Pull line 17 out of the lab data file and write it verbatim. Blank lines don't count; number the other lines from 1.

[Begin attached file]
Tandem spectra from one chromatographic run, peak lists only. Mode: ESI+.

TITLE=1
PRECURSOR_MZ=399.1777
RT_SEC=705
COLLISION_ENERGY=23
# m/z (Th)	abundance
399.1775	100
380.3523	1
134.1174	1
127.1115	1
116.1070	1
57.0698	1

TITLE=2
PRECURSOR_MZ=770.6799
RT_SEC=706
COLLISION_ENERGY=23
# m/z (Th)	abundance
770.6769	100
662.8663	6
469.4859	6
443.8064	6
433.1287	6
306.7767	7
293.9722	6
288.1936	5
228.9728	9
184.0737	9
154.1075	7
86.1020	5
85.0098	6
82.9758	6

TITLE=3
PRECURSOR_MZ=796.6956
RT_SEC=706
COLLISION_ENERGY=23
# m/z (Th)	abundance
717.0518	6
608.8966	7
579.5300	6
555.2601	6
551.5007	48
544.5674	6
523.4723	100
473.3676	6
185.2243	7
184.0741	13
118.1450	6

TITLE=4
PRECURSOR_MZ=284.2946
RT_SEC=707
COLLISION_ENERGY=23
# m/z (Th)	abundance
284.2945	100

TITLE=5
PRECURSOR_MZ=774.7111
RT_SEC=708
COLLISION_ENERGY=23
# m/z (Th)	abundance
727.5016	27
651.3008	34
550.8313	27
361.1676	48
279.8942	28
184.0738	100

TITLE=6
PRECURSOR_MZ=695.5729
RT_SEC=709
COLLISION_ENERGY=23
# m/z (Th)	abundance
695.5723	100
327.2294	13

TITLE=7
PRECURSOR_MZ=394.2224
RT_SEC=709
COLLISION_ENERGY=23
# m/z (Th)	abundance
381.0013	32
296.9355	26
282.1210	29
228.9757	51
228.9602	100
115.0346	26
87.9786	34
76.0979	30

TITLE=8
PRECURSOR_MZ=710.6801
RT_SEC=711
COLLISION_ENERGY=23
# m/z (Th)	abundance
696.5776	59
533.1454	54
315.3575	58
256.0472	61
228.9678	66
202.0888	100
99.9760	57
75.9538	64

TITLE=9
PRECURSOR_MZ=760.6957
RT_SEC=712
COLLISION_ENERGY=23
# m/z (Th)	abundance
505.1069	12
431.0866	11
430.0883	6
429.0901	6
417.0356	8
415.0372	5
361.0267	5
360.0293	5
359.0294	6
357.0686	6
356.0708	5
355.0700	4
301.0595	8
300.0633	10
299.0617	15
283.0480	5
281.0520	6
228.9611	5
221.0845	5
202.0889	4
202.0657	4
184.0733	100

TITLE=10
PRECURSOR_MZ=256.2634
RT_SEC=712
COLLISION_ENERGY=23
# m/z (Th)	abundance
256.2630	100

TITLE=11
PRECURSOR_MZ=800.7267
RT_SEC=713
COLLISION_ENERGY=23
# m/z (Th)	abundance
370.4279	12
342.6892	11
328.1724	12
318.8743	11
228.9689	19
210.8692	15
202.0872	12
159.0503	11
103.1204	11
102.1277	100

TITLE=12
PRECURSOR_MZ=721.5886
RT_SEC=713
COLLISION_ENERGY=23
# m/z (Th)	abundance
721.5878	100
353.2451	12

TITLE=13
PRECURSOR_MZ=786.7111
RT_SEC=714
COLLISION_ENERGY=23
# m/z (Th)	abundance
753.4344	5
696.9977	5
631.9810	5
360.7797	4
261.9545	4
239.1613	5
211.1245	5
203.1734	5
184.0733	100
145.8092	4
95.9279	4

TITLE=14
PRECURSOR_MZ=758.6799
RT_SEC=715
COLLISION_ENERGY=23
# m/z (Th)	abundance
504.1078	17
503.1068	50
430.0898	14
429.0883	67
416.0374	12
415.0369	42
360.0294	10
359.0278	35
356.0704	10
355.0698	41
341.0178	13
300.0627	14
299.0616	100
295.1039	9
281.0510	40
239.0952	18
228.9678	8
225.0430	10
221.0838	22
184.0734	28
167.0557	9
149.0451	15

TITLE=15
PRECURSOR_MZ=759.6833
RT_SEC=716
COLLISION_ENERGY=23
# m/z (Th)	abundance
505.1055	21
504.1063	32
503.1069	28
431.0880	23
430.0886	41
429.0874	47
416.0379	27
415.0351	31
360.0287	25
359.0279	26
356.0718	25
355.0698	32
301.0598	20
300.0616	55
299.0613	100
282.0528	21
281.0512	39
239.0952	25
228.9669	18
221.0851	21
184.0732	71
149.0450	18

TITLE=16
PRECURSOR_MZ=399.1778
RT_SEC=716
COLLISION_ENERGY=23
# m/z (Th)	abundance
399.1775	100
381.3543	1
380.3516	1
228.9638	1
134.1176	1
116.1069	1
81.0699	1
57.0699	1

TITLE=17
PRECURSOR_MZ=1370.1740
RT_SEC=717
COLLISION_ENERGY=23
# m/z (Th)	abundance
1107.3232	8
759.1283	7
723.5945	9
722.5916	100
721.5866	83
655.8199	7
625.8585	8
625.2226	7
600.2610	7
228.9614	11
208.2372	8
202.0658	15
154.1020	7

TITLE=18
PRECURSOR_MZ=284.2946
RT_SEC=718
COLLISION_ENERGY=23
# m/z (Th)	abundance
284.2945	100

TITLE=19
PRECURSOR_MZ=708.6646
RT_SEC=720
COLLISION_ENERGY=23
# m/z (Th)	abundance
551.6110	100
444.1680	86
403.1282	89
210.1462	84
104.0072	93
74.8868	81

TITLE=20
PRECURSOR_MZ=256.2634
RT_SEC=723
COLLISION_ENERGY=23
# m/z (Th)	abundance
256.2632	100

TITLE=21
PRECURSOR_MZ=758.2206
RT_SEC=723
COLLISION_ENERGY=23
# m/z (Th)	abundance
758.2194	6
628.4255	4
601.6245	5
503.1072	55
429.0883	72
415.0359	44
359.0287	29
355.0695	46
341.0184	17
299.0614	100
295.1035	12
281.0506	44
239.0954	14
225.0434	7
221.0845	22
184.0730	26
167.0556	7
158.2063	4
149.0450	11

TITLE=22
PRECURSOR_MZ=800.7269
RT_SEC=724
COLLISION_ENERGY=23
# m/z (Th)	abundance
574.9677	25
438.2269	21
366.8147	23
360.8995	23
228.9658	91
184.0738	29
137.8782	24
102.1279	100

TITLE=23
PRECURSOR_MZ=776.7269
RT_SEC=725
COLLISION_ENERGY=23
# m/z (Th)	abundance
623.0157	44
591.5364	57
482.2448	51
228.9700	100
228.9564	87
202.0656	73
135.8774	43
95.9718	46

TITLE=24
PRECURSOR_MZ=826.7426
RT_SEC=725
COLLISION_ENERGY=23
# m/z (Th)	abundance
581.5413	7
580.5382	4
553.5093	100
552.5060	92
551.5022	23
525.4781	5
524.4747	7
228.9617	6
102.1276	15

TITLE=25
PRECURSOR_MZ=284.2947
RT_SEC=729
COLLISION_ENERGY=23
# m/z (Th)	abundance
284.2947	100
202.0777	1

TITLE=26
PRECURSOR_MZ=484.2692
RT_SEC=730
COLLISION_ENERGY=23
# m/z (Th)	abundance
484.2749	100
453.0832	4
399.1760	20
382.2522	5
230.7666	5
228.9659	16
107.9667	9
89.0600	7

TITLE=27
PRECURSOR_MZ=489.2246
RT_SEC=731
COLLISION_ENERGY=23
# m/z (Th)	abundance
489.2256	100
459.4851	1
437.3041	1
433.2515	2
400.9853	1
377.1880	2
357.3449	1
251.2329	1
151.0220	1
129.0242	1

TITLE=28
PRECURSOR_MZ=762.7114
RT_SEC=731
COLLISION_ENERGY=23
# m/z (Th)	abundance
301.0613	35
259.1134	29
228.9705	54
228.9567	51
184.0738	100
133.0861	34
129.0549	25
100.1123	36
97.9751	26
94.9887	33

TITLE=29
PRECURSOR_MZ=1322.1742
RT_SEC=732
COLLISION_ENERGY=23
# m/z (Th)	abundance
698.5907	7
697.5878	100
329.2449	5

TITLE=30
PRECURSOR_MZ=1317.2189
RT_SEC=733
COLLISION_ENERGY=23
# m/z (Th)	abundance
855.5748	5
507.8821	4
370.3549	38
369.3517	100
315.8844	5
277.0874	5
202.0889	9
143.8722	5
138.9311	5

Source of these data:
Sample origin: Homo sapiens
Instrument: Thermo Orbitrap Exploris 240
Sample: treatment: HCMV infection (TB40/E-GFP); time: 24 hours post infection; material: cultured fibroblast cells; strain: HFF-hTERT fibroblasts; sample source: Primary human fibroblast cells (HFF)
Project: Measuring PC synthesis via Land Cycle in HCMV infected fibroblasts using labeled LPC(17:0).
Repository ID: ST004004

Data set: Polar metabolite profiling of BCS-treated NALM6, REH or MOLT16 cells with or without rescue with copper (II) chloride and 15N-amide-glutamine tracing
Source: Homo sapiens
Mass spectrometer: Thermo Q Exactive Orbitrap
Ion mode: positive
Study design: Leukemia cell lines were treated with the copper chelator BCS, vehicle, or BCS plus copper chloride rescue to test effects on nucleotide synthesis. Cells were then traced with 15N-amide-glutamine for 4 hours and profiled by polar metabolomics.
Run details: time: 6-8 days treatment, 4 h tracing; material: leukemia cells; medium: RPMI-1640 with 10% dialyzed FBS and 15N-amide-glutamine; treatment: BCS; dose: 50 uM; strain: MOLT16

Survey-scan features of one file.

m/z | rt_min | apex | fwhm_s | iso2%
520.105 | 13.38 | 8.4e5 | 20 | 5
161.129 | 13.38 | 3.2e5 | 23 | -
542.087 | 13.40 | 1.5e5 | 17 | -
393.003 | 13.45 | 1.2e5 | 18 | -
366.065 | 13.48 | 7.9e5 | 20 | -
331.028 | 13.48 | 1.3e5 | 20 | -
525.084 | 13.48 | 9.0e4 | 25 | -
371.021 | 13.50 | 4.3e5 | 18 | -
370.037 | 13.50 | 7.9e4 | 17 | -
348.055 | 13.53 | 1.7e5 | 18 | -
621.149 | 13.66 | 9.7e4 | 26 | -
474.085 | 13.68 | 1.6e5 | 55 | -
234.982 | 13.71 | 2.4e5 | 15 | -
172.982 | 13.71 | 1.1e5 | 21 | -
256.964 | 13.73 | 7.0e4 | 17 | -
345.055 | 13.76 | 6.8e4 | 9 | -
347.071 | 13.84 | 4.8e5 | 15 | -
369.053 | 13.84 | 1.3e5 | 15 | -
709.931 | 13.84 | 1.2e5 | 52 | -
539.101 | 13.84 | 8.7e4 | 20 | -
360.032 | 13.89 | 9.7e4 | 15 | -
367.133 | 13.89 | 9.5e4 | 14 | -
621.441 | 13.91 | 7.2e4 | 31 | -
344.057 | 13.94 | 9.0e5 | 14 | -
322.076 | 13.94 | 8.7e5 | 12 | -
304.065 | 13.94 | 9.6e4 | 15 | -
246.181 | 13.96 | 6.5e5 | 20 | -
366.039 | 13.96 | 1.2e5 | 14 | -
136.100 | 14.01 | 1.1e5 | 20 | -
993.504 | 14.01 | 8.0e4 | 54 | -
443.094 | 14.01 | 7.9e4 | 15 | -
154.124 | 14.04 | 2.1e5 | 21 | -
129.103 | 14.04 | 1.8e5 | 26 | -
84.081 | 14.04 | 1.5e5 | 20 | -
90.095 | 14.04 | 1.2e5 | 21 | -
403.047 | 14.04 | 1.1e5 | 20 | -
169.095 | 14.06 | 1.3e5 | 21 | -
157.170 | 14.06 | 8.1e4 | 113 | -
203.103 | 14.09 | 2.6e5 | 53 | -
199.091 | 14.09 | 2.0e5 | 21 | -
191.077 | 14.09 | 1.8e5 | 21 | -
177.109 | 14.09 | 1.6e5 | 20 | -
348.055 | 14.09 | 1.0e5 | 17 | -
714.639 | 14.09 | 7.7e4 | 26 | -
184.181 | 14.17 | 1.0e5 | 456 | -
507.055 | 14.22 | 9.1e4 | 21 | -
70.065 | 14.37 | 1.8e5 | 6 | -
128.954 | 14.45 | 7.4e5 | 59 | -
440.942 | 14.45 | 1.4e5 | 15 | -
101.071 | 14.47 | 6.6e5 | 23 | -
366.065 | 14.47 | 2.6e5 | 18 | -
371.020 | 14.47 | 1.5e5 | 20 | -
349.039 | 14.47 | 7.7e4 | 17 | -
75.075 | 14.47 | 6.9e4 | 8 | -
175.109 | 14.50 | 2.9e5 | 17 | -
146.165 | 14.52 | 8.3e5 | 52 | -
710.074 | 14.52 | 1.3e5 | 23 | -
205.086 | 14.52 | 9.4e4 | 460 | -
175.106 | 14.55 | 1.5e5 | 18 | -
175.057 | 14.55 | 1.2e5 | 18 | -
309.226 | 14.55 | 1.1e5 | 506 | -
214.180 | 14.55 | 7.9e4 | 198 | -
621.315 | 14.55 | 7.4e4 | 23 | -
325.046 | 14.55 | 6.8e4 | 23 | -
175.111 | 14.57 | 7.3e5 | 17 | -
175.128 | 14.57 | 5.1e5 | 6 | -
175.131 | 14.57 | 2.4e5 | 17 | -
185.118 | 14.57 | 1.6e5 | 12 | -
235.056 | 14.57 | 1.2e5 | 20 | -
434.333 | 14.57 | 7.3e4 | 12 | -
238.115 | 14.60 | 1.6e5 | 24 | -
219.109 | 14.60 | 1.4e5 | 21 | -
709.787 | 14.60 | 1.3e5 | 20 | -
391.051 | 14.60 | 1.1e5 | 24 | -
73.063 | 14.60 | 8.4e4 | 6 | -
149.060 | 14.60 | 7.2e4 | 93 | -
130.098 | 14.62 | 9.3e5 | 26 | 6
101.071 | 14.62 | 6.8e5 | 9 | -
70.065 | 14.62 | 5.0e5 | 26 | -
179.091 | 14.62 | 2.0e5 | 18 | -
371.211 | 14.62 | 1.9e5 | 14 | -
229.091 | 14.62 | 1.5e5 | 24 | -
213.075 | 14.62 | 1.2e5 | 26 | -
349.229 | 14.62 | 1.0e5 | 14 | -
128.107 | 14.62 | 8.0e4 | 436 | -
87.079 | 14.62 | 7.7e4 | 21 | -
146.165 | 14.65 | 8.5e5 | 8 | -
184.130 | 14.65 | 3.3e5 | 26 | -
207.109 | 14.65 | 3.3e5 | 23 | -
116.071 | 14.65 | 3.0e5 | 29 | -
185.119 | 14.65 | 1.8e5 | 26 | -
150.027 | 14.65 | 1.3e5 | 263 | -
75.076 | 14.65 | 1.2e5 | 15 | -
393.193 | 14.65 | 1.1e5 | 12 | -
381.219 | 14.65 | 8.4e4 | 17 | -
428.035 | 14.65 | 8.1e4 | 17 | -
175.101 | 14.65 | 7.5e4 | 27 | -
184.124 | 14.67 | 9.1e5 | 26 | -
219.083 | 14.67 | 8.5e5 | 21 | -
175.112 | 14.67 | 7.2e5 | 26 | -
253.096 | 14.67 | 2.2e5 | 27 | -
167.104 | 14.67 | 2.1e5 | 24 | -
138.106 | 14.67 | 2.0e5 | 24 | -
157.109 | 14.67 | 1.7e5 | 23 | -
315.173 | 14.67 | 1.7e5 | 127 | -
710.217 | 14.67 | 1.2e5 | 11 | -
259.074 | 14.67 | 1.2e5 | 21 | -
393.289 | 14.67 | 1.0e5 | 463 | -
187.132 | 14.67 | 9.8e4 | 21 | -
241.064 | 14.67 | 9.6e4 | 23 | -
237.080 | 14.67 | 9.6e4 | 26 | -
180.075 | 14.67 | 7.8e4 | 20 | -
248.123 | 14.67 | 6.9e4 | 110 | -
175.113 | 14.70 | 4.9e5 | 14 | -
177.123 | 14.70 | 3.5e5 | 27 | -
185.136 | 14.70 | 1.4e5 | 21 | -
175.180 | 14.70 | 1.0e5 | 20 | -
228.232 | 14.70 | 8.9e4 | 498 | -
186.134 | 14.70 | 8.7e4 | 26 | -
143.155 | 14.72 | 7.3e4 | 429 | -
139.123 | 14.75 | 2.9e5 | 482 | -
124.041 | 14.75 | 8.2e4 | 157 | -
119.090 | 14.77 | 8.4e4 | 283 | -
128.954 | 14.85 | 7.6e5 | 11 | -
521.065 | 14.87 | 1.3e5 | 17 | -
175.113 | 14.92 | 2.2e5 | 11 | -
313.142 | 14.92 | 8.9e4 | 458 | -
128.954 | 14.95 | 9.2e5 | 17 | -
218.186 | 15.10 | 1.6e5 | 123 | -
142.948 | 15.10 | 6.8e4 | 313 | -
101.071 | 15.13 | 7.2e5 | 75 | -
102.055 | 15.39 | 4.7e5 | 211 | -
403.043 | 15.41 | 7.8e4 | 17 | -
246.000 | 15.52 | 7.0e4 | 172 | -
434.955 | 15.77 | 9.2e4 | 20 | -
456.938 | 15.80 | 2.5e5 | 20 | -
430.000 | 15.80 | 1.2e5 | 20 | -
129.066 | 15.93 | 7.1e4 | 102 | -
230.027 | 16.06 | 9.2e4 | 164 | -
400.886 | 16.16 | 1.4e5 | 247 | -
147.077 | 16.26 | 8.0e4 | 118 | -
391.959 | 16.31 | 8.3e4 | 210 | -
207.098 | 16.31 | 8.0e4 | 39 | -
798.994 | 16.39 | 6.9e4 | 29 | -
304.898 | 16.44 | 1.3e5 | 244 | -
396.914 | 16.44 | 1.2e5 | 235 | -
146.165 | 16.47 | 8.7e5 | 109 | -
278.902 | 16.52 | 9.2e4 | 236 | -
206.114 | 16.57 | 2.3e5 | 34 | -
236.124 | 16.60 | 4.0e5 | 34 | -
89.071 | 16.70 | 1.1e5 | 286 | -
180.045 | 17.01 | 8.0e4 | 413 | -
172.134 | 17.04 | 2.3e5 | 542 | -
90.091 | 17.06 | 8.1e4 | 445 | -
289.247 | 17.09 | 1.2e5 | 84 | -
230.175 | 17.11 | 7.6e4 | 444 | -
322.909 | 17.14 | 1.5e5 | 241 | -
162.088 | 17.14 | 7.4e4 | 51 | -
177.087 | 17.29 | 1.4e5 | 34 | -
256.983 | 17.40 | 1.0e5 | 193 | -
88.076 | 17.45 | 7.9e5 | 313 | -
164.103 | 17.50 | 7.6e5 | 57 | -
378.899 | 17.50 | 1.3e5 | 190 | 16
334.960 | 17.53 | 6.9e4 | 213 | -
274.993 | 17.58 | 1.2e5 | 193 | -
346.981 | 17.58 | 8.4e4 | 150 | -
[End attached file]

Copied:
# m/z (Th)	abundance